Steve George paused long enough to make it clear he rejected the very premise of the question.
George coached now-Michigan sophomore Ben Mason at Newtown High School. He granted Mason free reign to traverse the field at just about every position from wide receiver to running back, linebacker to defensive line. You name it, Mason did it. He watched Mason set the Connecticut state record for pick-sixes.
So, asked last November whether perhaps Mason would have thrived at linebacker in a different era — in a bygone time where downhill, run-stopping linebackers were in vogue — George made his feelings known. Time period be damned.
“I mean, I don’t even know in a different era,” George said. “I think this era would be no different.”
At the time, Mason was in the midst of a breakout campaign at fullback, and the idea that a different position might suit him better seemed outlandish. The sophomore had tallied six touchdowns in just five weeks. He was emerging as a reliable staple of an offense with otherwise maddening inconsistency. His persona defined by brute physicality was increasingly endearing him to fans, who regularly greeted his presence on the field with hymns of excitement. In his own way, Mason was emerging as a star.
Fast forward four months and Michigan coach Jim Harbaugh is talking about Mason moving around positions, not as any sort of demotion, but rather quite the opposite. Harbaugh said last week he wants to get Mason on the field for 60 to 70 plays per game, rather than the roughly 20 to 25 he played last season. To do so, he’ll be operating all over the field rather than primarily at fullback. In his answer, Harbaugh listed running back, fullback, 3-technique, linebacker, tight end and multiple special teams positions. And even that seemed more like an off-the-cuff hypothetical than any exhaustive list.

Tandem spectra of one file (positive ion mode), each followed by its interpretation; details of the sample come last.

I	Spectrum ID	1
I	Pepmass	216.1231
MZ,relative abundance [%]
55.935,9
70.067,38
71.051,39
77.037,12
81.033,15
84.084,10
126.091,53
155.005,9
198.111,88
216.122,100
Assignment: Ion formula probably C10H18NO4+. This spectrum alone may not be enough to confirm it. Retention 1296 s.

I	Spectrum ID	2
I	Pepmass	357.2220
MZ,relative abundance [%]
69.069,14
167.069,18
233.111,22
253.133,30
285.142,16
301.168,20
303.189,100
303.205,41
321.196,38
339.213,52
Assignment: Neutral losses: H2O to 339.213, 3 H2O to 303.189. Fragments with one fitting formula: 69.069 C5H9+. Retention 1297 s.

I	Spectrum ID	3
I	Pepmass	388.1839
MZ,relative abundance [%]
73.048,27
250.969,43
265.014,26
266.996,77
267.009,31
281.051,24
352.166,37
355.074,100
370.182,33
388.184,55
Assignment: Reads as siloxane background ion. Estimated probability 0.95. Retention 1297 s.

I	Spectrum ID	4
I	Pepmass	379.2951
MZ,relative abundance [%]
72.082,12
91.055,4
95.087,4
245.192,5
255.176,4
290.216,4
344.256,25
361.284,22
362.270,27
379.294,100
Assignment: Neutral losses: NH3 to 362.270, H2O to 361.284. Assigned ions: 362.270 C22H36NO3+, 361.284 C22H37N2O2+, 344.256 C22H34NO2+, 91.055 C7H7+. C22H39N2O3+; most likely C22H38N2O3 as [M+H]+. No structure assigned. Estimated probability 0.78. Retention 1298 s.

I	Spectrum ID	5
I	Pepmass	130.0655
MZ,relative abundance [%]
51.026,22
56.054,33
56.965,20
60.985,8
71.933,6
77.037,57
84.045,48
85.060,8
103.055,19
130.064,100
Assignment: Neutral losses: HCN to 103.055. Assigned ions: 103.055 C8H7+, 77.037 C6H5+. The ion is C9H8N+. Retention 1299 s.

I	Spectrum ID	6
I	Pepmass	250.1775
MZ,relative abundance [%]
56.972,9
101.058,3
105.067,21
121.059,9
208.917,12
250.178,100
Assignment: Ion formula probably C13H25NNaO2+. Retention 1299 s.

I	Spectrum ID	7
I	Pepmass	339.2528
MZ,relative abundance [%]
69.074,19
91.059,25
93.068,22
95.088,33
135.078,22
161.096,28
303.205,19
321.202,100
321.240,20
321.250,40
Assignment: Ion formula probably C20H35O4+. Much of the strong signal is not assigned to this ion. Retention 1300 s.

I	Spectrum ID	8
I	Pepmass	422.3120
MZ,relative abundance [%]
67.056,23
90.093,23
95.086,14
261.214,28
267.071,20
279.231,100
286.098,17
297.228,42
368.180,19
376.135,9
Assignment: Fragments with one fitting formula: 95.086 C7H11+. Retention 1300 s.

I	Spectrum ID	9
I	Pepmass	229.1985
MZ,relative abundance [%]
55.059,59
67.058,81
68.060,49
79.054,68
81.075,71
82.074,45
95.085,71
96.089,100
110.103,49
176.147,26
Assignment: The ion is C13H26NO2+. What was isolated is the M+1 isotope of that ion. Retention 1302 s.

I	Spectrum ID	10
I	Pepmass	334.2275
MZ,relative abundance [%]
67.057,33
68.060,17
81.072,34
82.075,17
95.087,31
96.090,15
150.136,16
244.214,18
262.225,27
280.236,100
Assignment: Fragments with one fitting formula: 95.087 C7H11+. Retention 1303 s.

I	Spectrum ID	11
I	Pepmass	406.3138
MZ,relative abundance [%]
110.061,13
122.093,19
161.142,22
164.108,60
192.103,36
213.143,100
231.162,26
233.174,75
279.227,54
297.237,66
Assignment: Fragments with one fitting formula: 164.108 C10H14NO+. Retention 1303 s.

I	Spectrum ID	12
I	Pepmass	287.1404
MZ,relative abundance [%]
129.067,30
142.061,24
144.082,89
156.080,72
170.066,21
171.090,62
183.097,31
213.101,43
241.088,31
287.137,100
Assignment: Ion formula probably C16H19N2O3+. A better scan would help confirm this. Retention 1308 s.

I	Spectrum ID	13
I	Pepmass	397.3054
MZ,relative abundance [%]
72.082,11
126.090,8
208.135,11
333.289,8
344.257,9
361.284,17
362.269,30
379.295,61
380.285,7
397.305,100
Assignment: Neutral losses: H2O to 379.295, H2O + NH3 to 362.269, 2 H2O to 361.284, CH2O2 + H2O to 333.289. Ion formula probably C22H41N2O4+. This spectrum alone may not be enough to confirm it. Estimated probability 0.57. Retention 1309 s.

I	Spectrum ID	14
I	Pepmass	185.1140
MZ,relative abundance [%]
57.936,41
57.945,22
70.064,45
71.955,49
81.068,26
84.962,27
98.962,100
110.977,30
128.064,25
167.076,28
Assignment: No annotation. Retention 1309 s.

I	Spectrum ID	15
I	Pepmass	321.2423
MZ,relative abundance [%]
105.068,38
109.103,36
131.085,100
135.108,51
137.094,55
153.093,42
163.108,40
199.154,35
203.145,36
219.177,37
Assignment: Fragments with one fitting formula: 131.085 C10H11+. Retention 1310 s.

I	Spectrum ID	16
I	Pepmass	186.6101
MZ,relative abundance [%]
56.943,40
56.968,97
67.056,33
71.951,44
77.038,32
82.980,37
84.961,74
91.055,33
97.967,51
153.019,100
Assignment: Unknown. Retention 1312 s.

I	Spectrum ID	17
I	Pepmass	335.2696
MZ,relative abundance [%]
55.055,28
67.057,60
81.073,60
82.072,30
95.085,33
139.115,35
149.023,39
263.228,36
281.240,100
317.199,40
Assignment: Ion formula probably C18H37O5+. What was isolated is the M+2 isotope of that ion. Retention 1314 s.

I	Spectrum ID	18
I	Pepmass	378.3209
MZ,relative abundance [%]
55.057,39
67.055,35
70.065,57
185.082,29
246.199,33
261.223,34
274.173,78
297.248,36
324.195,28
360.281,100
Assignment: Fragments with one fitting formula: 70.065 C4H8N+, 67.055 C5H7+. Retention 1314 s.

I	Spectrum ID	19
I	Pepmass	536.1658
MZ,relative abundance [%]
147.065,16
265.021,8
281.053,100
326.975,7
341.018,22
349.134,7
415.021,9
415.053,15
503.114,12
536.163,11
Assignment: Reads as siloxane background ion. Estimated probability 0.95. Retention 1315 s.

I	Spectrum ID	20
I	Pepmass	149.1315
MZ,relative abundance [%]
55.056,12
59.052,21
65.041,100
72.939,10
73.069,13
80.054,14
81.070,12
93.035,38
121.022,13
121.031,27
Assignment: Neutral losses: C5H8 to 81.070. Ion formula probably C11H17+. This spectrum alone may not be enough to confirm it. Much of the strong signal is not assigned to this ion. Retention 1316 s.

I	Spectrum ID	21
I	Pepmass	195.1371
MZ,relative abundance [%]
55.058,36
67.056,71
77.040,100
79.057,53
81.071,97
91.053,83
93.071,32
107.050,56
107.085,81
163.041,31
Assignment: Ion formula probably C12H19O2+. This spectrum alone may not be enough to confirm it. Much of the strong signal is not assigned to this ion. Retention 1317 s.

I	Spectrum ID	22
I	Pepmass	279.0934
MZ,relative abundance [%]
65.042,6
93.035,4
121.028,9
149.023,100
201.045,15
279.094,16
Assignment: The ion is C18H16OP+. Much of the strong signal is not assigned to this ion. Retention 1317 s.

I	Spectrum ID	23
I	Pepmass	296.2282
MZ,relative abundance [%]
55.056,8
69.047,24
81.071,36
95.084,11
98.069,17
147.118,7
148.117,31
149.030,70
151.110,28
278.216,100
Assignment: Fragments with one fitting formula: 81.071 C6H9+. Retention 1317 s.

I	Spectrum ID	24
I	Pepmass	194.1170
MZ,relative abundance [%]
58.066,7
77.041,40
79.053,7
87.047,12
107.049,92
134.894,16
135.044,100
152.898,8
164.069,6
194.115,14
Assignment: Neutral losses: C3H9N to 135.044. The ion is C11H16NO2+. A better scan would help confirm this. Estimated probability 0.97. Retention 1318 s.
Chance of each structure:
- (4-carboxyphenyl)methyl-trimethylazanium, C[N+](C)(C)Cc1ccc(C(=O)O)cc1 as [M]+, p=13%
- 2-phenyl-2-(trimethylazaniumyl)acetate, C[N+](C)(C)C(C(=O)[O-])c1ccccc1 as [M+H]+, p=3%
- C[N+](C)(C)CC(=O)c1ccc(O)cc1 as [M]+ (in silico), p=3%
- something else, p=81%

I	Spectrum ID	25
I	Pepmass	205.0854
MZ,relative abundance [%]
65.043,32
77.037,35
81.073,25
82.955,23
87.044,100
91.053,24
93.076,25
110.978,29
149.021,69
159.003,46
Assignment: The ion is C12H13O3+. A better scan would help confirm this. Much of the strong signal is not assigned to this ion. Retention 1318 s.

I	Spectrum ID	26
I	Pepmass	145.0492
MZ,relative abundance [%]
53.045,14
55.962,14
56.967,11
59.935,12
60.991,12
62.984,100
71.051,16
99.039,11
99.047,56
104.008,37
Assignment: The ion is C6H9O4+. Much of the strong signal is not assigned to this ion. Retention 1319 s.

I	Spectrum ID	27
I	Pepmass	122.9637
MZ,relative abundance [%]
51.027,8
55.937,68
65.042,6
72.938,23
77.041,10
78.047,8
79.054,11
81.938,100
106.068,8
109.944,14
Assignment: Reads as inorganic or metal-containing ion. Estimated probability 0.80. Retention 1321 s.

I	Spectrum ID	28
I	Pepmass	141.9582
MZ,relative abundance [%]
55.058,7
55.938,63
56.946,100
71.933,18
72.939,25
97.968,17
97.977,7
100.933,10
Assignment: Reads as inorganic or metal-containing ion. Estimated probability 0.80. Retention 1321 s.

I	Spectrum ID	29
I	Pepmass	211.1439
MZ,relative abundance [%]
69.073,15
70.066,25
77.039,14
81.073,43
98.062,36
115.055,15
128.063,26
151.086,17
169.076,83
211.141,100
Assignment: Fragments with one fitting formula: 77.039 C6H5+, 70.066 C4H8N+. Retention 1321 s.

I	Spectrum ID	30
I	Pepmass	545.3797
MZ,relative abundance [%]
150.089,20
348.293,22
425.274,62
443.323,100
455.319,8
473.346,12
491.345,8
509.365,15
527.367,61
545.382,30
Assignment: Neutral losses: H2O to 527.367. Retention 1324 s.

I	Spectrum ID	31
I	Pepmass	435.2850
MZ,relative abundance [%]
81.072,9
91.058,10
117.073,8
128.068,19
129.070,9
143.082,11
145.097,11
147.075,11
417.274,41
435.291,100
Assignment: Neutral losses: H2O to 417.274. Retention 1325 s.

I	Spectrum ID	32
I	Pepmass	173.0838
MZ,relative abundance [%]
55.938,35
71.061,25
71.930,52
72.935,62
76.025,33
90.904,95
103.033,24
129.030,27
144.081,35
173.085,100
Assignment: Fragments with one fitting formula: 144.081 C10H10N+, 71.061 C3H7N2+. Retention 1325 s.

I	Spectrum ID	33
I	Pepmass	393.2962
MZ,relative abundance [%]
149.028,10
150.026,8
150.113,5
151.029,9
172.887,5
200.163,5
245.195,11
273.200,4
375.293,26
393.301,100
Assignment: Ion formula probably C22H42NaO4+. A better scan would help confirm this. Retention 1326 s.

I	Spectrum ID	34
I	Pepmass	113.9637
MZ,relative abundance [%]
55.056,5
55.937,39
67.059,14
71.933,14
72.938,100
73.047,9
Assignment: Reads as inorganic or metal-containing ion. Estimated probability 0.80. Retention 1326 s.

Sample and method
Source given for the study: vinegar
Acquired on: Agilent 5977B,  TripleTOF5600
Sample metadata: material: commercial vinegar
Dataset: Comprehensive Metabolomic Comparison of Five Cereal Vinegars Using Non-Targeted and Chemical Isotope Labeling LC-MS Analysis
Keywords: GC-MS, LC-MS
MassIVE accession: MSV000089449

Spotting Mason on the field next year will seemingly become a task akin to solving a Where’s Waldo puzzle.
“One day he’s on defense, the next day he’s on offense, the next day he’ll go to defense and so on, and rotate,” Harbaugh said. “… It’ll be a lot on his plate, we’ll see how he can handle it. I think he’s going to handle it really well.”
Harbaugh isn’t alone in holding that sentiment. Ask anyone about Mason’s skill set and there is a remarkably consistent trope.
“You can put him anywhere and he can work his tail off,” said junior VIPER Khaleke Hudson. “Anywhere he ends up, I feel like he’ll be great for the team and do his position really well.”
New defensive line coach Shaun Nua added that Mason is “mentally tough, and (has) enough athletic ability to help us out on D-Line.”
According to Harbaugh, Mason “could be a little bit undersized as an inside 3-technique. But with his speed and quickness, I don’t know who’s going to stop him.”
Mason came to Michigan hoping to contribute as a linebacker in Don Brown’s aggressive scheme. In a conversation with The Daily last November, he attempted to list all the positions he had previously played and/or hoped to play — and struggled to do so.
And yet, the staff’s decision begs the question of whether plugging Mason all over the field truly maximizes his value, or simply alleviates some depth concerns. At 3-technique, for example, Michigan lost Lawrence Marshall, Bryan Mone and Aubrey Solomon, who, it should be noted, weigh an average of 48 pounds more than Mason. At linebacker, the Wolverines lost Devin Bush, and are looking to a relatively inexperienced group to fill the massive void.
All the while, there’s uncertainty as to how actively new offensive coordinator Josh Gattis will deploy a fullback relative to Mason’s prior two seasons on the team. Harbaugh voluntarily hinted the fullback position will de-emphasized — “used in short yardage and goal line situations predominantly” — as Gattis’ “Pro Spread” offense begins to take shape. Trying to shoehorn two-back sets into a spread offense creates a square-peg, round-hole predicament.
Perhaps trying to theorize specifically how Mason will fit into the equation next season belies the point Harbaugh is making. When Harbaugh first called Mason after the spring of 2016 to ask what he thought about a move to fullback, Mason’s response was unequivocal.
“I said that I would do anything for the team and that I was excited to do it,” Mason recalled. “… I wanted to come in and make an impact no matter how I could do it — and I was going to find a way no matter what to come in and make an impact.”
That, above all else, is what defines him.
And as everything else changes around Ben Mason’s unique Michigan career, it appears that never will.